Now mark the SUBTLENESS OF THE ENEMY. God had created the need, but there was no provision there for its satisfac­tion. The temptation proceeded along this avenue, and virtually may be stated in this form. Thou art hungry, according to Divine arrangement, but in the Divine ar­rangement of this moment there is no provision for the satisfaction of Thy hunger. It is now competent for Thee to act upon Thine own initiative, “command that these stones become bread."
Long centuries before, the devil had asked a question in the Divine presence. A servant of God, a perfect and up­right man was living in such conditions that all the neces­sities of his life seemed to be met, and the enemy coming before God, said, "Doth Job serve God for naught?" (Job 1:9) Around that question and insinuation of evil, the magnifi­cent book of Job circles. The suggestion made was, that Job's loyalty to God was ensured by the satisfaction of all physical need. Job was full and wealthy through the benefi­cence of heaven. Let him be emptied and impoverished, and the strain put upon his loyalty would break down. To put it in the more vulgar language of the street, Job feared God for what he could get. Thus the devil's estimate of human life is, that the only reason for man's loyalty to God is that God meets every demand of his need as it arises; and, moreover, that man's happiness consists in the satisfaction of his material nature, in a word, that he lives by bread alone.
That same thought underlay THE TEMPTATION OF THE MASTER. It is as though he had said to Him, Thou art hungry. That sense of hunger is a part of the Divine arrangement. Therefore it must be right to satisfy it. If God has made no provision for the satisfaction of a need which He has created, then act independently, command that the stones be made bread.
The subtleness of the temptation lies within the fact that the devil suggested to Christ that He should satisfy a per­fectly legitimate craving. The evil of the temptation lies within the fact that he suggested that a legitimate craving should be satisfied in an illegitimate way.
Thus Christ, impoverished and hungry, faced the old-time lie, by meeting temptation, not when filled with the plentitude of Divine gifts, but when needing that which God provides for all His creatures. So much for the avenue of approach.
Now notice the argument the enemy used, "If Thou be the Son of God," marking carefully the meaning of the "If," and the reason of its use at this particular crisis. The temptation closely followed upon the baptism. But forty days ago the silence of the long thirty years had been spoken, and the Divine voice had said, "This is My be­loved Son in Whom I am well pleased." (Matt 3:17) Thus the seal of God was set not merely in approval upon the perfec­tion of the life, but in identification of the personality of Jesus. “This is My beloved Son." Now hear the enemy's “if." “If Thou art the Son of God." (Matt 4:3) If that experi­ence of forty days ago was really anything more than a phantasy, a vision; if what the voice declared be true, why remain hungry? What is the use, said the enemy in effect, of a position without its privileges? What value is there in being the Son of God unless Thou shalt make use of all that the name implies? Mark well that the devil's idea of the privileges of sonship is that of selfish gratification.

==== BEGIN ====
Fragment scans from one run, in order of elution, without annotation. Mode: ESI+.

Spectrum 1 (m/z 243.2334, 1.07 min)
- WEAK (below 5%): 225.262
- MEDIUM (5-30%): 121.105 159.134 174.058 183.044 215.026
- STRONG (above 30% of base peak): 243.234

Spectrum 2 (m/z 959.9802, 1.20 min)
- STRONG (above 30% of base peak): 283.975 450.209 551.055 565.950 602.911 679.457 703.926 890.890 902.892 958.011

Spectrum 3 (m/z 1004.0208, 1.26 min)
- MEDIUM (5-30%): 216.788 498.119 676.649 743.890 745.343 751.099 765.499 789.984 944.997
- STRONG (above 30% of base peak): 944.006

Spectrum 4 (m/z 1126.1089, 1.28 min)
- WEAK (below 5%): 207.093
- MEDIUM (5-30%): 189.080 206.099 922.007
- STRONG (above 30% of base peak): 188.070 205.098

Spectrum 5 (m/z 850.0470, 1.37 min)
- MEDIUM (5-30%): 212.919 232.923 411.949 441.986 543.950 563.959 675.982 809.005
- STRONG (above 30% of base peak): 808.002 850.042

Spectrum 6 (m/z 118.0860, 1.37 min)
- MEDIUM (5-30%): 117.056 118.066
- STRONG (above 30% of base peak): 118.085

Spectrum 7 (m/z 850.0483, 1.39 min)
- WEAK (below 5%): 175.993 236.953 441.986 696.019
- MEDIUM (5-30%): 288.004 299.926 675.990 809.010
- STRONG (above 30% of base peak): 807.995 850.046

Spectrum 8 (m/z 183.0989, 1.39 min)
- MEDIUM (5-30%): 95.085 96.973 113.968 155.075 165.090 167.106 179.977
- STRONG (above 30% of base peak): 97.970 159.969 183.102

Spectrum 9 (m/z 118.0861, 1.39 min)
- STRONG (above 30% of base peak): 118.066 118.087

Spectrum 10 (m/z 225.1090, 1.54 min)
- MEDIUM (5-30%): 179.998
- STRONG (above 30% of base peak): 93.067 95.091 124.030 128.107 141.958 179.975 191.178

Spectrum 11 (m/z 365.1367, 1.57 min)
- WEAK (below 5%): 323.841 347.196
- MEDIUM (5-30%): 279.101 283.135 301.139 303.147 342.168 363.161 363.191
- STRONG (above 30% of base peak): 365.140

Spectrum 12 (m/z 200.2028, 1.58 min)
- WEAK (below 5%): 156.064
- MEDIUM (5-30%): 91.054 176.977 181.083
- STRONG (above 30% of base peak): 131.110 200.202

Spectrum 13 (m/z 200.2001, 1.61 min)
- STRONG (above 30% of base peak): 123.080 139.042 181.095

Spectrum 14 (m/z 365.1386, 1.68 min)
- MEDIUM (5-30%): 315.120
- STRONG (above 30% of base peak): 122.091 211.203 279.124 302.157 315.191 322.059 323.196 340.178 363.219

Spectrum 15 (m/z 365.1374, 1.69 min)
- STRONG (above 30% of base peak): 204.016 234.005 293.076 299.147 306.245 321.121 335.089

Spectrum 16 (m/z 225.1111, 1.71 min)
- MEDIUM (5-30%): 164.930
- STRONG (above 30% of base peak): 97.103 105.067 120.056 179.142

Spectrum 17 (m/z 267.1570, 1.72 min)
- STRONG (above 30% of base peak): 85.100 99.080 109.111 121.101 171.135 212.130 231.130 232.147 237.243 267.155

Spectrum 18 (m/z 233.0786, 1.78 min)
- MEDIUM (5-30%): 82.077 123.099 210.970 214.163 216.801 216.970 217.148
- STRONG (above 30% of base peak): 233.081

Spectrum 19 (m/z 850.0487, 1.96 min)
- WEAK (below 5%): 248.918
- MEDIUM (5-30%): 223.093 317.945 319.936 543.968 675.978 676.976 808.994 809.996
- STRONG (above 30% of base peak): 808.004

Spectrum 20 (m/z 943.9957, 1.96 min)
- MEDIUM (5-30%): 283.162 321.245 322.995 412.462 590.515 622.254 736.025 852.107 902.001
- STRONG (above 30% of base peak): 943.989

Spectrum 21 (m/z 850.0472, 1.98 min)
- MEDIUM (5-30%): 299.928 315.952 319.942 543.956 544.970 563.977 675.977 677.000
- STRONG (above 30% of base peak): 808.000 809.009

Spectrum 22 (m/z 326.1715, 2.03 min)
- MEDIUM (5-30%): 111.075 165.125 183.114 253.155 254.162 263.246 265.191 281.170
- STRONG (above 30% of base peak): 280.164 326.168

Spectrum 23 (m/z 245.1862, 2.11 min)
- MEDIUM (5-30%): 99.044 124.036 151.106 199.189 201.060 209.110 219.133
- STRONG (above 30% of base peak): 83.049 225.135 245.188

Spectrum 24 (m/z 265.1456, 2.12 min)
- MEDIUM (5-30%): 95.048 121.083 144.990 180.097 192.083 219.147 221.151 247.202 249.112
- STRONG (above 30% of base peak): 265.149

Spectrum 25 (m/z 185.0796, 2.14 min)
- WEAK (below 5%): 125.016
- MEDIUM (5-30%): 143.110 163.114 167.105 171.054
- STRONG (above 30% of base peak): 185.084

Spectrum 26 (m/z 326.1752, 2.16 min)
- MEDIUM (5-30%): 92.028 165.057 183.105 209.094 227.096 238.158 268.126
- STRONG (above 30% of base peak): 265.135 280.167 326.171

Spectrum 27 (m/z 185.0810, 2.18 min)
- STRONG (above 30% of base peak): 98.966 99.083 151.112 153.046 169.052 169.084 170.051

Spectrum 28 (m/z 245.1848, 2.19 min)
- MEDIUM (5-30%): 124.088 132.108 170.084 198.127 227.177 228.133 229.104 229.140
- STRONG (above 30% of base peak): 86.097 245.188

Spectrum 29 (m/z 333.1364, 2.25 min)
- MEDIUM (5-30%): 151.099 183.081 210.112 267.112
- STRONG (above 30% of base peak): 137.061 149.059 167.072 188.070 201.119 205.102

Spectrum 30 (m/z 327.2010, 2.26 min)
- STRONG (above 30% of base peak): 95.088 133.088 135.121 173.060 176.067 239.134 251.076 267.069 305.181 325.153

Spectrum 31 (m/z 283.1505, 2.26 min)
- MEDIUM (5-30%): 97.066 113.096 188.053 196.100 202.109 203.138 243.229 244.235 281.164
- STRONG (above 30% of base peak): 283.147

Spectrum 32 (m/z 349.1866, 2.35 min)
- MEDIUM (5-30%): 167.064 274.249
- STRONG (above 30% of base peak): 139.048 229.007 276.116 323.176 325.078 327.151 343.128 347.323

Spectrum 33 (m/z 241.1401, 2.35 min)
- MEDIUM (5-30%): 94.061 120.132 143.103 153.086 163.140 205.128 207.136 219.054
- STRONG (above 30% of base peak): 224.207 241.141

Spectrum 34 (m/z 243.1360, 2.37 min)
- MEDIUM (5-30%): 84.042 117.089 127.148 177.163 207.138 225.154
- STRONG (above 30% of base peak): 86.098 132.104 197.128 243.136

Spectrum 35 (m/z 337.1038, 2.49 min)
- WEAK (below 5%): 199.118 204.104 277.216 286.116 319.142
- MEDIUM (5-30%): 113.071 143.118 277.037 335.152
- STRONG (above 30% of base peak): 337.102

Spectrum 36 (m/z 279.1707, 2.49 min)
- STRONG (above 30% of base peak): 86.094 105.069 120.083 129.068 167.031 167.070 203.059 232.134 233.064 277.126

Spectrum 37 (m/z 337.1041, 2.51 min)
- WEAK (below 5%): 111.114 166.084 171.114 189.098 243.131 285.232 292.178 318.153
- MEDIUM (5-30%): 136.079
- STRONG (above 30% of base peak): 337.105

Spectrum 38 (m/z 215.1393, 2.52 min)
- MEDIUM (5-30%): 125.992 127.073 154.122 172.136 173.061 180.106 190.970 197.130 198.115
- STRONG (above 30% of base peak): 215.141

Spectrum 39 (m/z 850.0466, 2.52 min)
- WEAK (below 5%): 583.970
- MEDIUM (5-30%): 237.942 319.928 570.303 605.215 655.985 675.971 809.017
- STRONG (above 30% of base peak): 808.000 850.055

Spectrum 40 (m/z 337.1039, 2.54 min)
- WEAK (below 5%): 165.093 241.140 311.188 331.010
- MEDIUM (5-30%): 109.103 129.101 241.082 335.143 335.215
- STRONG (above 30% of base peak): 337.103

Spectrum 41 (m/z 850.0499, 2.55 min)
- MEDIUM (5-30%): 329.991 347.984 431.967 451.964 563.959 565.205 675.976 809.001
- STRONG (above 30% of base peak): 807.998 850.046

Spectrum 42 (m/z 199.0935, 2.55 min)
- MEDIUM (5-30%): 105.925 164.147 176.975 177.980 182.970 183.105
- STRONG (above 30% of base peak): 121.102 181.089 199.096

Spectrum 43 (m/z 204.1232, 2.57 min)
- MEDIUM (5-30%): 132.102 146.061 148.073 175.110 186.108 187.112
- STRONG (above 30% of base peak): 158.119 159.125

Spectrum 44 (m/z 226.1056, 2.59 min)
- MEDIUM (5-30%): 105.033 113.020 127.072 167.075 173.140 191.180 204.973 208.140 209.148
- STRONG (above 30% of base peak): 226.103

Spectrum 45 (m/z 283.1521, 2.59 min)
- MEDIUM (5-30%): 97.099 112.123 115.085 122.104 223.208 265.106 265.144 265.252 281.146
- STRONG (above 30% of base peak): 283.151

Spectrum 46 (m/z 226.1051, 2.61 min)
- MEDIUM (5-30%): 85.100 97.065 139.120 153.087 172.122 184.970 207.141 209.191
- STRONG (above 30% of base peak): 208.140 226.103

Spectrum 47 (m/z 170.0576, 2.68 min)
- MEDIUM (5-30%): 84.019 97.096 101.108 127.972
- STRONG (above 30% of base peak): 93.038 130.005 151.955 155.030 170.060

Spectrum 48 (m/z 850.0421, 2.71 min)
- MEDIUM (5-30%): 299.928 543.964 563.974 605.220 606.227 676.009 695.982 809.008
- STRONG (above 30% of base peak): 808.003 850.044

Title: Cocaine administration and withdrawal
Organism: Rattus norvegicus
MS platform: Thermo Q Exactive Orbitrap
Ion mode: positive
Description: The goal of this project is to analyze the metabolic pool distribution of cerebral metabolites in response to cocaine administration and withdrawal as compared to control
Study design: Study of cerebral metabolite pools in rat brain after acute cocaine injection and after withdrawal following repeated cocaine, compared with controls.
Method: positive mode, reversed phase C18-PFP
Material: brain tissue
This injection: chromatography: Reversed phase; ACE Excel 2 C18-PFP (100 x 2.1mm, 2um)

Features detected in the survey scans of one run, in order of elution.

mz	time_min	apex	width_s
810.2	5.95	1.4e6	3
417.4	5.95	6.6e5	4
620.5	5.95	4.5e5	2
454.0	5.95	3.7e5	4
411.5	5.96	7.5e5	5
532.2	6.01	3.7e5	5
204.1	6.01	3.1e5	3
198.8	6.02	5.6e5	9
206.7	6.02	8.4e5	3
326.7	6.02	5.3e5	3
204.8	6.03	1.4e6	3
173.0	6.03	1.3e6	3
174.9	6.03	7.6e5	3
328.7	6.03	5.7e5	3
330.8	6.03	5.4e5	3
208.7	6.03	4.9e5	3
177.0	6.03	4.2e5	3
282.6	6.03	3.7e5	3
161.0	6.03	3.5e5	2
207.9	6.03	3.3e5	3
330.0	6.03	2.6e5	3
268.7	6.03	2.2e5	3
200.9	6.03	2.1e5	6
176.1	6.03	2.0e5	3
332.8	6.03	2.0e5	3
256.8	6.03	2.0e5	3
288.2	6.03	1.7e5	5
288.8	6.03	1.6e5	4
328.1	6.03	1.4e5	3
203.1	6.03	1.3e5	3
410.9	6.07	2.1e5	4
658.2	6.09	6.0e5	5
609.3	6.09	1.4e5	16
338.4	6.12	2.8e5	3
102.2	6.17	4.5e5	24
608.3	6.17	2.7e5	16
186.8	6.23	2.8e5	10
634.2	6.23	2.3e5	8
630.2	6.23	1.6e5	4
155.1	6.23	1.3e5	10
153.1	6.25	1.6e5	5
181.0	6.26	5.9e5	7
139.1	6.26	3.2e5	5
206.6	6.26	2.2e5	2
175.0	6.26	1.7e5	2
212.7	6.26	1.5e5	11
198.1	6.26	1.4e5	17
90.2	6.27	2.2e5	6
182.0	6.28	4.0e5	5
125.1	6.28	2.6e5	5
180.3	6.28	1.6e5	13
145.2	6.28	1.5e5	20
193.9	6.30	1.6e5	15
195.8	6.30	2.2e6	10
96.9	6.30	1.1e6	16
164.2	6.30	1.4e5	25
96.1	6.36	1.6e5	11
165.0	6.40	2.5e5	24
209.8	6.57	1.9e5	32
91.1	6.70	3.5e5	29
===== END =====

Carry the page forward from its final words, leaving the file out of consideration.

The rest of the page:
This temptation moved wholly in the physical realm. The Man Jesus was hungry, and the enemy took advantage of this fact, and, moving along the avenue of His hunger, and using the argument of His Sonship, he suggested that He should exercise His Sonship for the satisfaction of His hunger, without reference to the fact that His hunger at the moment was a part of the will of His Father.
To sum up. The objective point was THE LOYALTY OF JESUS TO THE WILL OF GOD. The avenue of approach was the perfectly natural and sinless hunger of His manhood. The argument used was that if He were the Son of God, He might use that privilege to minister to His necessity, without consulting the will of His Father.
There was nothing in that temptation which had the slightest suspicion of vulgarity. The devil did not suggest that He should minister to any craving of life that was not in itself right. Indeed such suggestion would have been utterly useless, for there was no such craving in Him. It was so, even then, as He said afterwards, that the devil "cometh: and he hath nothing in Me." (John 14:30) The enemy asked Him to do a right thing in a wrong way, to satisfy a lawful appetite in an illegal fashion, to make use of the privileges of Sonship for violating its responsibilities. The temptation was an attempt to pervert the will. This was done by a subtle suggestion OF THE UNKINDNESS OF GOD, in order to quench love towards God. This suggestion was of the nature of an attempt to cloud the intelligence, by mixing the privileges and responsibilities of Sonship. Same attempt as with Adam and Eve.